Cy Ashley Webb reviews Broadway San Jose’s latest touring production, The Wizard of Oz.
That this production of the Wizard of Oz, directed by Jeremy Sams, makes it out of the gate at all means it’s graced enormous hurdles.
First, it had to pass those forces that doom imitators of the celluloid Wizard of Oz, making them victims of our collective memory. Wicked, The Wiz and other envisionings of the Baum tale succeed because they take the story some place far from the original, safe from our expectations.
This show easily passes that bar. The script retains dialogue essential to the spirit of the thing, treading close enough to even give the same hit as the original. Arron Fried’s delectable Cowardly Lion emanated some concentrated essence of Bert Lahr-ness. However, that original was very gently stretched, adding just enough novelty so that it didn’t seem like you should have stayed home with the movie. New songs by Andrew Lloyd Weber and Tim Rice succeeded in their unremarkability, ceding all the glory to the original.
Whether this show merits “get off yr butt” status probably turns on whether you remember The Wizard of Oz back in those decades when sightings were annual. If the show was valuable precisely because of its scarcity, you might take a pass on catching on this production. However, anyone who didn’t grow up watching this every year, or otherwise escaped being spot-welded to the original could do considerably worse.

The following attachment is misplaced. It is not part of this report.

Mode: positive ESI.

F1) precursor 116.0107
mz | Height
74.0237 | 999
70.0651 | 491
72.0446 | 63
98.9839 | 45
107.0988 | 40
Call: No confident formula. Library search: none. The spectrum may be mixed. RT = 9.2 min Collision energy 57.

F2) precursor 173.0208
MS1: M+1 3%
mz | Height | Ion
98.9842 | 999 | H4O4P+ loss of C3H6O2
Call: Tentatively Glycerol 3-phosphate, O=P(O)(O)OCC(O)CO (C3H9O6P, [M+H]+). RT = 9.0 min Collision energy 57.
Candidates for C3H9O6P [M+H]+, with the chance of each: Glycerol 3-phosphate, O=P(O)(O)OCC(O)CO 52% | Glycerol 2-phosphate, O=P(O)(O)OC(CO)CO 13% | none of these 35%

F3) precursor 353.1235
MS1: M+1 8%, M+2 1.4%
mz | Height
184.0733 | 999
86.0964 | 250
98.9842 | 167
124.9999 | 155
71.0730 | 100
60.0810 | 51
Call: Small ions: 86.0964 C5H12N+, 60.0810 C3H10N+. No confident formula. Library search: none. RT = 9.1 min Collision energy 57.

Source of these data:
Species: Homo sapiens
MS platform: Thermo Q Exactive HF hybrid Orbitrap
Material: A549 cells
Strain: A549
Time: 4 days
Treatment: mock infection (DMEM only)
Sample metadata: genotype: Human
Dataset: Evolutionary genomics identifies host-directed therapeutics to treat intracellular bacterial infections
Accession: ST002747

Fantastically nerve jangling video projections and brilliantly executed tech effects can sear the image of Dorothy’s Kansas home spiraling away in your memory with an alarming intensity, but they’re overused to the point of being a brain numbing distraction. Younger audiences are unlikely to find this objectionable– and when not distracted by the excess, adults can enjoy the occasional effect so perfect that it magnified some essence of Oz-ness.
Shani Hadjian as Wicked Witch of the East, and Rachel Womble as Glinda, served the material gloriously, with dramatic entrances and killer costumes.
However, these strengths aren’t sufficient to make the production work for more critical audiences. This Dorothy seemed older, corseted, remote from the enthusiasms required to power her down that yellow brick road. Adding to the problem, mic errors were just frequent enough to create a nervous anticipation.
Even these nits wouldn’t be problematic for a younger audience, especially one unlikely to get apoplectic about Dorothy not wearing gingham in the first moments of the production. Those younger audiences get Baum’s tale unfiltered by movie images. This story doesn’t have to be married to our vision of it. Hey – what’s blue gingham? The story about watching for a man behind the curtain should always get new viewers – especially in an election year.
The Wizard of Oz is at the San Jose Center for the Performing Arts through February 4th.
Photo credit: Daniel A. Swalec